Nicola here. Today I’m talking about costume dramas old and new. It seems to me that after a long period with very little historical drama on TV and even less on film, there has been a revival of interest in the genre, at least from some television companies. Hurrah! It’s been a long time coming but to me the new historical series are very welcome and of course they bring with them a modern spin on an old genre.
I have such happy memories of the UK costume dramas of the 1970 and 80s. The epic Forsyte Saga had been running for a while when I became old enough to watch “grown up” TV and Upstairs Downstairs was also a feature of our Sunday Night viewing. The ultimate historical drama for me though was Poldark. Based on the novels of Winston Graham, it was for me the epitome of everything that a historical romance should be: the handsome hero, the feisty heroine, the wicked cousin, some smuggling thrown in and lots of passion and angst and intrigue. In those days I didn’t even notice the wobbling film sets and the terrible special effects. It was all about the characters and the story. This was the era of plentiful historical drama. There was Dick Turpin, based on the exploits of the legendary highwayman, and Smuggler, with Oliver
Tobias as a naval officer turned…well, smuggler. There was Arthur of the Britons (Oliver Tobias again, as a young King Arthur) and Robin Hood with Michael Praed, and many more.
From the late 1980s through the 90s and Noughties there was little that was more unfashionable in the UK than a historical drama. You had to go a long way to find a good one. The films and TV programmes that were made were generally based on classic books by authors such as the Brontes or Jane Austen. That’s still the case, of course. Most historical drama still seems to be adaptations of classics, although Philippa Gregory has had had her books dramatised with The Other Boleyn Girl and The White Queen. New series such as The Tudors and The Borgias set new standards for sex and violence plus the use of modern language for a modern audience. The female roles are noticeably stronger than in the past.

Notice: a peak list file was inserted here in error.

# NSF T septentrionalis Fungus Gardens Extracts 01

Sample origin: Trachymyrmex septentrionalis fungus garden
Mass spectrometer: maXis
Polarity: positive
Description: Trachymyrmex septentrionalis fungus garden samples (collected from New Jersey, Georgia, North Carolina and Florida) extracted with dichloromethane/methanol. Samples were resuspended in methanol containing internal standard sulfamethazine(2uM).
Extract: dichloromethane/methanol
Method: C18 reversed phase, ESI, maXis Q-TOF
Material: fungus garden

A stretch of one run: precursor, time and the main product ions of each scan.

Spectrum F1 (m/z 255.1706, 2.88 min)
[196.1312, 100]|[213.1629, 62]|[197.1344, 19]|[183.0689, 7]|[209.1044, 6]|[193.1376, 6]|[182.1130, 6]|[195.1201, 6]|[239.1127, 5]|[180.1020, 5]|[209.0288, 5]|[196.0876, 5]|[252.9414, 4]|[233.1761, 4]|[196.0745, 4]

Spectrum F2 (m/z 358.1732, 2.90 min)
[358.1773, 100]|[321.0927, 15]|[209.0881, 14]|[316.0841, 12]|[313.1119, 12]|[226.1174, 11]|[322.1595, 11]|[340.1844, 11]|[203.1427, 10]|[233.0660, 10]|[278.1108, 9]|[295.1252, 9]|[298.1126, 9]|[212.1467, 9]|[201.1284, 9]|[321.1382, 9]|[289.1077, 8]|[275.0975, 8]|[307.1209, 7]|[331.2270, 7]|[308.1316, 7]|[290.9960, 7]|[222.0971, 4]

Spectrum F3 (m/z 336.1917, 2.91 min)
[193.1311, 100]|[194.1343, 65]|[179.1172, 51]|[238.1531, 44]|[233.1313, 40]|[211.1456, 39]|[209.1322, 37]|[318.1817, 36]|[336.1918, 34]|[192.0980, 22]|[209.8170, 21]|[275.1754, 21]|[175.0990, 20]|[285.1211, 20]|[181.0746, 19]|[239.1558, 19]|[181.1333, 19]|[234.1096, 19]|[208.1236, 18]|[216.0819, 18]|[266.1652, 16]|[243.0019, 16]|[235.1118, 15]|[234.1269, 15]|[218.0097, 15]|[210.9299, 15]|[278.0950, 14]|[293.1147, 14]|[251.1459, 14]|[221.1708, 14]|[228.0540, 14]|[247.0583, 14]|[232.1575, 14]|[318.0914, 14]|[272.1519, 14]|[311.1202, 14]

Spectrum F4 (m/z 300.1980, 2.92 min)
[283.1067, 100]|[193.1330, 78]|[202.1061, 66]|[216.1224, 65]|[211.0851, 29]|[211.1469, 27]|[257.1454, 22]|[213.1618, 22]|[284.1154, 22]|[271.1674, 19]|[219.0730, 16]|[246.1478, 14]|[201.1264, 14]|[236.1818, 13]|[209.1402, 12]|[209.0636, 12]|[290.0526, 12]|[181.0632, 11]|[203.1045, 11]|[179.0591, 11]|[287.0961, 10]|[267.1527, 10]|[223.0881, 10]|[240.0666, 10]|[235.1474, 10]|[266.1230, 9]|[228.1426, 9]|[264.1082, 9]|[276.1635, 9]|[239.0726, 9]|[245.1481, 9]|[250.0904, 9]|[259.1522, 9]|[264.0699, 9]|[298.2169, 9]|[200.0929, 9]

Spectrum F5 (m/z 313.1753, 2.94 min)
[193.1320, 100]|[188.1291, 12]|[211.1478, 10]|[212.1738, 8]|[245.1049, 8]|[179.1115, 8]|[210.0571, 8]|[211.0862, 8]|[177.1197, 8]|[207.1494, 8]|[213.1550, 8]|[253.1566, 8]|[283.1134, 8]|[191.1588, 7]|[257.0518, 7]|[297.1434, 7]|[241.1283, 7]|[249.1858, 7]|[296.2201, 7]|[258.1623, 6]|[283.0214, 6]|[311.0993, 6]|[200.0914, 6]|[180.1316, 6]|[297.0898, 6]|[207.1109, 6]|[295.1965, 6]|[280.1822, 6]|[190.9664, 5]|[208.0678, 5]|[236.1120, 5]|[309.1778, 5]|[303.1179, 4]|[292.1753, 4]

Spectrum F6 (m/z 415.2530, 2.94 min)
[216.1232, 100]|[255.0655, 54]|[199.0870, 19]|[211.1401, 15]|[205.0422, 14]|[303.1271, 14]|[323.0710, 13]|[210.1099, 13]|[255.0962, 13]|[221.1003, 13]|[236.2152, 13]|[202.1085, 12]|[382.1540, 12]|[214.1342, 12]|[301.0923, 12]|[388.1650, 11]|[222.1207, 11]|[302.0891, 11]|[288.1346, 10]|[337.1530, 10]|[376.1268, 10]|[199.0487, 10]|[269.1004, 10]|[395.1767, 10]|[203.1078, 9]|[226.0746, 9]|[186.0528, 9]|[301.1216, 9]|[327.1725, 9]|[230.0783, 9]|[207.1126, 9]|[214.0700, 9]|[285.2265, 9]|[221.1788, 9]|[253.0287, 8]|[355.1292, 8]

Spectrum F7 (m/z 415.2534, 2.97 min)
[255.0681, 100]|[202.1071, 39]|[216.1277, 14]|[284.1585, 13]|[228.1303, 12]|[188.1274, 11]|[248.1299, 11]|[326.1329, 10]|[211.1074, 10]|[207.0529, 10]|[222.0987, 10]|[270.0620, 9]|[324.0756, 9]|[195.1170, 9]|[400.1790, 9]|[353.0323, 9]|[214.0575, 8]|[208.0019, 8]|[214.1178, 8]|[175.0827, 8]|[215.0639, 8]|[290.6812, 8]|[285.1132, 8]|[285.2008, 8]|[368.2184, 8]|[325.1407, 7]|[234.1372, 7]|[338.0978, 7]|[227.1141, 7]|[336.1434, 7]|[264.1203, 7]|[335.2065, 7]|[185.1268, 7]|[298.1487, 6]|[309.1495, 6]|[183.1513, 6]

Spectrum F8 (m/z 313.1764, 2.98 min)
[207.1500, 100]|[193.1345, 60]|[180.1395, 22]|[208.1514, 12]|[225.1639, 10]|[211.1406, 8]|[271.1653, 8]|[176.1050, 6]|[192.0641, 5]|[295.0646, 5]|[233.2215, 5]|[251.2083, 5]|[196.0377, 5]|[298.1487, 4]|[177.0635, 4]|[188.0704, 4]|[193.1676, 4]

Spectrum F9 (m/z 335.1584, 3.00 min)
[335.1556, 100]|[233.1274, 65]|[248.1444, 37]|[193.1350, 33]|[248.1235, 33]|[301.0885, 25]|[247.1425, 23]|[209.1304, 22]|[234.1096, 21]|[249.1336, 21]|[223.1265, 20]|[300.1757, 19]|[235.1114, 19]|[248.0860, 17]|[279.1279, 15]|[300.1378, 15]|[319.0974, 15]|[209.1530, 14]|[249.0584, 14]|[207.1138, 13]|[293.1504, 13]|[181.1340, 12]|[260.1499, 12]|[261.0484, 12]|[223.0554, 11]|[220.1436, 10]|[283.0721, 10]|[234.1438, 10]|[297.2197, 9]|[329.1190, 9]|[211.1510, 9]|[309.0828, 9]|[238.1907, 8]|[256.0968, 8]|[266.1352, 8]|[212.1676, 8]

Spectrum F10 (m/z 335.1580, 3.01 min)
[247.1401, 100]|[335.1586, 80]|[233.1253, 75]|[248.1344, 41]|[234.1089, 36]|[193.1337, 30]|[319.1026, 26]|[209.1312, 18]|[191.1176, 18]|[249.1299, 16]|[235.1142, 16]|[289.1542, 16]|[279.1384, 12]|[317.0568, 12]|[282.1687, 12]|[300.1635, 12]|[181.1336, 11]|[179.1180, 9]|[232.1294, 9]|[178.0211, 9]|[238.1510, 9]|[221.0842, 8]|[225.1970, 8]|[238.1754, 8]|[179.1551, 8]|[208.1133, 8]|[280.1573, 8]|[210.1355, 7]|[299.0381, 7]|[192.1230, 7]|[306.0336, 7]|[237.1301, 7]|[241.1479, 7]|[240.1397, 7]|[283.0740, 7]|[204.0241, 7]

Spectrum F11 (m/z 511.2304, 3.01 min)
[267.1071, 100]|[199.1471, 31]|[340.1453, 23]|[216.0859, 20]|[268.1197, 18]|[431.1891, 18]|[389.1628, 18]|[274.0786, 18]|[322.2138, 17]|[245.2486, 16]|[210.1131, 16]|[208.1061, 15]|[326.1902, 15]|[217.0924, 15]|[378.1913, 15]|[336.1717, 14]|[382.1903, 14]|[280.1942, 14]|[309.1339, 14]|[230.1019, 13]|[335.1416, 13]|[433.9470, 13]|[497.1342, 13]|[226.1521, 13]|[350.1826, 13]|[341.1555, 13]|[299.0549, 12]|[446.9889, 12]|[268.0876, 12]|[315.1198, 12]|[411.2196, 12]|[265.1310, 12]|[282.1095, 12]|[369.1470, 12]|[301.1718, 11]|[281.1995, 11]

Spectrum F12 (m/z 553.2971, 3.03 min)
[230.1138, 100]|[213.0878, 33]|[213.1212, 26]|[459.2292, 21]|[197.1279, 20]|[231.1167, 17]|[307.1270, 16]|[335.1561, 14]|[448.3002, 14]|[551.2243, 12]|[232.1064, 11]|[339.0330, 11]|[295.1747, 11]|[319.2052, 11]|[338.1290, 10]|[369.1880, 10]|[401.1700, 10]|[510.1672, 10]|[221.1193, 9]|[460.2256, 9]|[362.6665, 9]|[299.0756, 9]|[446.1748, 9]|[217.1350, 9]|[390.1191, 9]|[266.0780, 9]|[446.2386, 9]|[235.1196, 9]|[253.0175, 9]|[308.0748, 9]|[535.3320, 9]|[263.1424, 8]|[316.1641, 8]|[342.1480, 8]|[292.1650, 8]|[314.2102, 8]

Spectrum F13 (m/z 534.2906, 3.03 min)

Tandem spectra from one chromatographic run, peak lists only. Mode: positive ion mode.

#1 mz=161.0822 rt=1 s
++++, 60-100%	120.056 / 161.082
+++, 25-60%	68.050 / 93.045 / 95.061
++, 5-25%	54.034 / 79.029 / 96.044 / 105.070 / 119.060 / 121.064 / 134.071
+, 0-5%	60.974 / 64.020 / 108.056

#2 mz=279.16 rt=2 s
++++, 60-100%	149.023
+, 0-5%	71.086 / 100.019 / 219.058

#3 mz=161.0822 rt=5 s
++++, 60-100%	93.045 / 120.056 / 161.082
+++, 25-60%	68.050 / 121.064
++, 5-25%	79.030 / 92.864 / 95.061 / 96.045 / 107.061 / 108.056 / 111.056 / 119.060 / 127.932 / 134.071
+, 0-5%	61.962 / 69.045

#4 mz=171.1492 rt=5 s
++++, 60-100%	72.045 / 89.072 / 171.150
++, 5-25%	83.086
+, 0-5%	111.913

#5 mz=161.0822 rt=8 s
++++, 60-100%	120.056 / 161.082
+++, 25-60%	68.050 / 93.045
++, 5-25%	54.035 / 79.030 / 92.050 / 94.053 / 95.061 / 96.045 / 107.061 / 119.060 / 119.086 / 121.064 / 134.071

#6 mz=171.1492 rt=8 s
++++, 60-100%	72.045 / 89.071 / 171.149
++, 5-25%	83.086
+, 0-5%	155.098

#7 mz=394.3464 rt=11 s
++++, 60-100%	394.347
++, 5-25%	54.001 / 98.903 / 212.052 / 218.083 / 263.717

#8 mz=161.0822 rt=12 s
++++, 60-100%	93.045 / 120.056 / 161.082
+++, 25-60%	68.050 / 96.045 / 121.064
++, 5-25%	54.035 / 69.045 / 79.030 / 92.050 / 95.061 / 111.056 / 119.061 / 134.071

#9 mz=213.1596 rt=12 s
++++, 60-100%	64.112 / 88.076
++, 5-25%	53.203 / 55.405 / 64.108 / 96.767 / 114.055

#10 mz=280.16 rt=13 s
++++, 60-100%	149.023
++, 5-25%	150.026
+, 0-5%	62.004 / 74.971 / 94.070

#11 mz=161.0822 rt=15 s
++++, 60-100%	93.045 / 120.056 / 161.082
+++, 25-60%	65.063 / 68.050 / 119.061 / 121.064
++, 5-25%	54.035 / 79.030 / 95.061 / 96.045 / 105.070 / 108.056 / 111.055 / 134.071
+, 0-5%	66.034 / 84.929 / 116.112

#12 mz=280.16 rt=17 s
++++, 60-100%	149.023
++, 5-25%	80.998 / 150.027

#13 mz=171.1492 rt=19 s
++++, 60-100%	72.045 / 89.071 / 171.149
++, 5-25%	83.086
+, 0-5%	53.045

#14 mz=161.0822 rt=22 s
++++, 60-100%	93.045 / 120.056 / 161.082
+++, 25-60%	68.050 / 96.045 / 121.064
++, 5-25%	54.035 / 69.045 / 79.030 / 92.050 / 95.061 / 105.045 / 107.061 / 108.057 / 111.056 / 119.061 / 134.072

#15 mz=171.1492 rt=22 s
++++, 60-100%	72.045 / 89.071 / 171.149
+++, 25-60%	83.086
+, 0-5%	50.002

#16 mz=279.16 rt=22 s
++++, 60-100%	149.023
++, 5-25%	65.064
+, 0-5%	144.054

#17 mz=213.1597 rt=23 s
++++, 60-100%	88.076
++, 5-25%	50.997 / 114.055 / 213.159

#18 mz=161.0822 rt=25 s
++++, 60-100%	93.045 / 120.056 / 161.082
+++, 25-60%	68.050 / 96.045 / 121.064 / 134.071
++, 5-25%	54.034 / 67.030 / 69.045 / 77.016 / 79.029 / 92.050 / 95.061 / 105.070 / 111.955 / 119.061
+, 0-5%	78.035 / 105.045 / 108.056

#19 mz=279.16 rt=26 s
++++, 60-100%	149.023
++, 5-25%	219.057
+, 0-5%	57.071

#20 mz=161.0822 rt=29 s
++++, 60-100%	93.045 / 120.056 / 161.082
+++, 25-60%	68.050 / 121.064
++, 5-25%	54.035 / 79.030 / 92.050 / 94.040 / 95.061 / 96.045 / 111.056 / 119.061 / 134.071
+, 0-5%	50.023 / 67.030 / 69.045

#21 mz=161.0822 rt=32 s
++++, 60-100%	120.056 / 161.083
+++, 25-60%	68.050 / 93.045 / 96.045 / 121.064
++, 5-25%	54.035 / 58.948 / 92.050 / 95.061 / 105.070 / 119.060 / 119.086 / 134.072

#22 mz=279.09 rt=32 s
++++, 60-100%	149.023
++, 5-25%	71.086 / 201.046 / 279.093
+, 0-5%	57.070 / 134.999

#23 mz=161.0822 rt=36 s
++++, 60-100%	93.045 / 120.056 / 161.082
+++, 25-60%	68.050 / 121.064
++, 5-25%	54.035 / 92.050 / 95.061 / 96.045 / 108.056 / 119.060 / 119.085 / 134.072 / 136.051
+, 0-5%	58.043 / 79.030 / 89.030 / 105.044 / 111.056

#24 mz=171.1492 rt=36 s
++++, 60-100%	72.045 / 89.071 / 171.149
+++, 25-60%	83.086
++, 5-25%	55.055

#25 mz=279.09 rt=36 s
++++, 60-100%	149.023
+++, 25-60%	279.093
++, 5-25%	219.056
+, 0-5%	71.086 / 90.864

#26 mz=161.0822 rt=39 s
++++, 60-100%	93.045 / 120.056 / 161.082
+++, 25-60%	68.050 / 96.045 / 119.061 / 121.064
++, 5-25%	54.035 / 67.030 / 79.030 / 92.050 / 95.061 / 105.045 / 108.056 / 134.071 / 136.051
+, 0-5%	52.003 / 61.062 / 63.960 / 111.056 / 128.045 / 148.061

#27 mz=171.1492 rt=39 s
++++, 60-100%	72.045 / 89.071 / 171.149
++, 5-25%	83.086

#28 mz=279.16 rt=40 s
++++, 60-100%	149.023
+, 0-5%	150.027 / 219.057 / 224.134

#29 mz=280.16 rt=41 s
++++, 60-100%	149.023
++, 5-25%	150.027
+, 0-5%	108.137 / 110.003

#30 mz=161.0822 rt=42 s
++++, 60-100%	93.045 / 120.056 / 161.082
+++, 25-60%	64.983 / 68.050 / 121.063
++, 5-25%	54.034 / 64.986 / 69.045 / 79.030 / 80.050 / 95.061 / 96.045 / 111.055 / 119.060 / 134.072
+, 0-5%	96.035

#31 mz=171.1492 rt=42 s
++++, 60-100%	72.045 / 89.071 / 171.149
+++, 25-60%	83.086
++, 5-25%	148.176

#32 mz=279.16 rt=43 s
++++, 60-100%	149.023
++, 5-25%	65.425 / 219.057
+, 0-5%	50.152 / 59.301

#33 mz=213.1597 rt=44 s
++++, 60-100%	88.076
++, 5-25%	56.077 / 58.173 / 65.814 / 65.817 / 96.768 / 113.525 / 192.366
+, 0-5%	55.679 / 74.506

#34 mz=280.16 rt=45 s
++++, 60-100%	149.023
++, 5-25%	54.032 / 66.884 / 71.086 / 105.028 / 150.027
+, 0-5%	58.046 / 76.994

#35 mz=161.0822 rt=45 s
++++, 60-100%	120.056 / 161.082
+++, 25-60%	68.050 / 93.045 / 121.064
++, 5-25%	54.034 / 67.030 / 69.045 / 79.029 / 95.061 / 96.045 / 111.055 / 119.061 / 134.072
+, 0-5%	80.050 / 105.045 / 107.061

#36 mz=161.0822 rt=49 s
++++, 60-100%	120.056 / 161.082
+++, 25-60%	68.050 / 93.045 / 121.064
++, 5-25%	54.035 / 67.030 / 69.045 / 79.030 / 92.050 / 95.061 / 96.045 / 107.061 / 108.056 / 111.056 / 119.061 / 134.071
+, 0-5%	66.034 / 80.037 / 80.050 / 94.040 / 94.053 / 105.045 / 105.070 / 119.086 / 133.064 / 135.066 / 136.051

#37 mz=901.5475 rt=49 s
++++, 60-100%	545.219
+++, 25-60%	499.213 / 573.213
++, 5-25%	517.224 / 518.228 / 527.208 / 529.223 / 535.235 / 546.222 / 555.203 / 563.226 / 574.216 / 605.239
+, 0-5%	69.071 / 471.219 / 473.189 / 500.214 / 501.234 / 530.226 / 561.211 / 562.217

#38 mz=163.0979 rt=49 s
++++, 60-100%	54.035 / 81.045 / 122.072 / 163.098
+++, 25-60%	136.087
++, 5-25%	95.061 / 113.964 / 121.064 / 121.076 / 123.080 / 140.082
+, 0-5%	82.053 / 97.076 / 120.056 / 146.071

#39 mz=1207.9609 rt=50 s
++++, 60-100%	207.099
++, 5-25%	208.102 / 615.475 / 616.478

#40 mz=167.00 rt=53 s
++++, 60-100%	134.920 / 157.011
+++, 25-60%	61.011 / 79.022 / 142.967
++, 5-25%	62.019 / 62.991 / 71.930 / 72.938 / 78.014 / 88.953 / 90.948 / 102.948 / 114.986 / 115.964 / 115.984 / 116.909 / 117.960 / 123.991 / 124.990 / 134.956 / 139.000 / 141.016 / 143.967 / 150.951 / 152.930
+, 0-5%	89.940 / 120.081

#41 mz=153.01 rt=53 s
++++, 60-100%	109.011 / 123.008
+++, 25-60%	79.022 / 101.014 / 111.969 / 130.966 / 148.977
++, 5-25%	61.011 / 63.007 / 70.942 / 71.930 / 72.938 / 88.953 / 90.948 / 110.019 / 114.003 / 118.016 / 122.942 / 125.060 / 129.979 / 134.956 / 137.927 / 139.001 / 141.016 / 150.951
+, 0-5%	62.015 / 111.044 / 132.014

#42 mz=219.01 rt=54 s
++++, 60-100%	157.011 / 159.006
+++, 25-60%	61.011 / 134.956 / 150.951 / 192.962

Perhaps it is the success of Downton Abbey more than anything else that has given impetus to the revival of historical drama. It’s been so hugely popular on both sides of the Atlantic that it has surely helped the trend towards more period drama.
The announcement that Poldark is to be remade caused a huge flurry of excitement. Filming starts this month with Aidan Turner taking the role of Ross Poldark and Eleanor Tomlinson as Demelza. Meanwhile Sunday nights on the BBC have been enlivened by The Musketeers, described as “a thrilling world of action, adventure and romance inspired by Dumas’ legendary characters.” And that’s not all – next week the BBC
launches yet another historical drama, Jamaica Inn, based on another
classic novel of smuggling and wrecking in the 18th century, this time by Daphne Du Maurier. Meanwhile over on ITV the drama New Worlds is set in 1680s America and England. It seems that the costume drama is back, at least on the small screen!
I’m curious to know if you’ve seen the same trend towards period drama in the US, Australia and other parts of the world. Has the “Downton Abbey effect” made a difference? Are there any of the old costume dramas you loved and any of the new ones you have enjoyed – or not?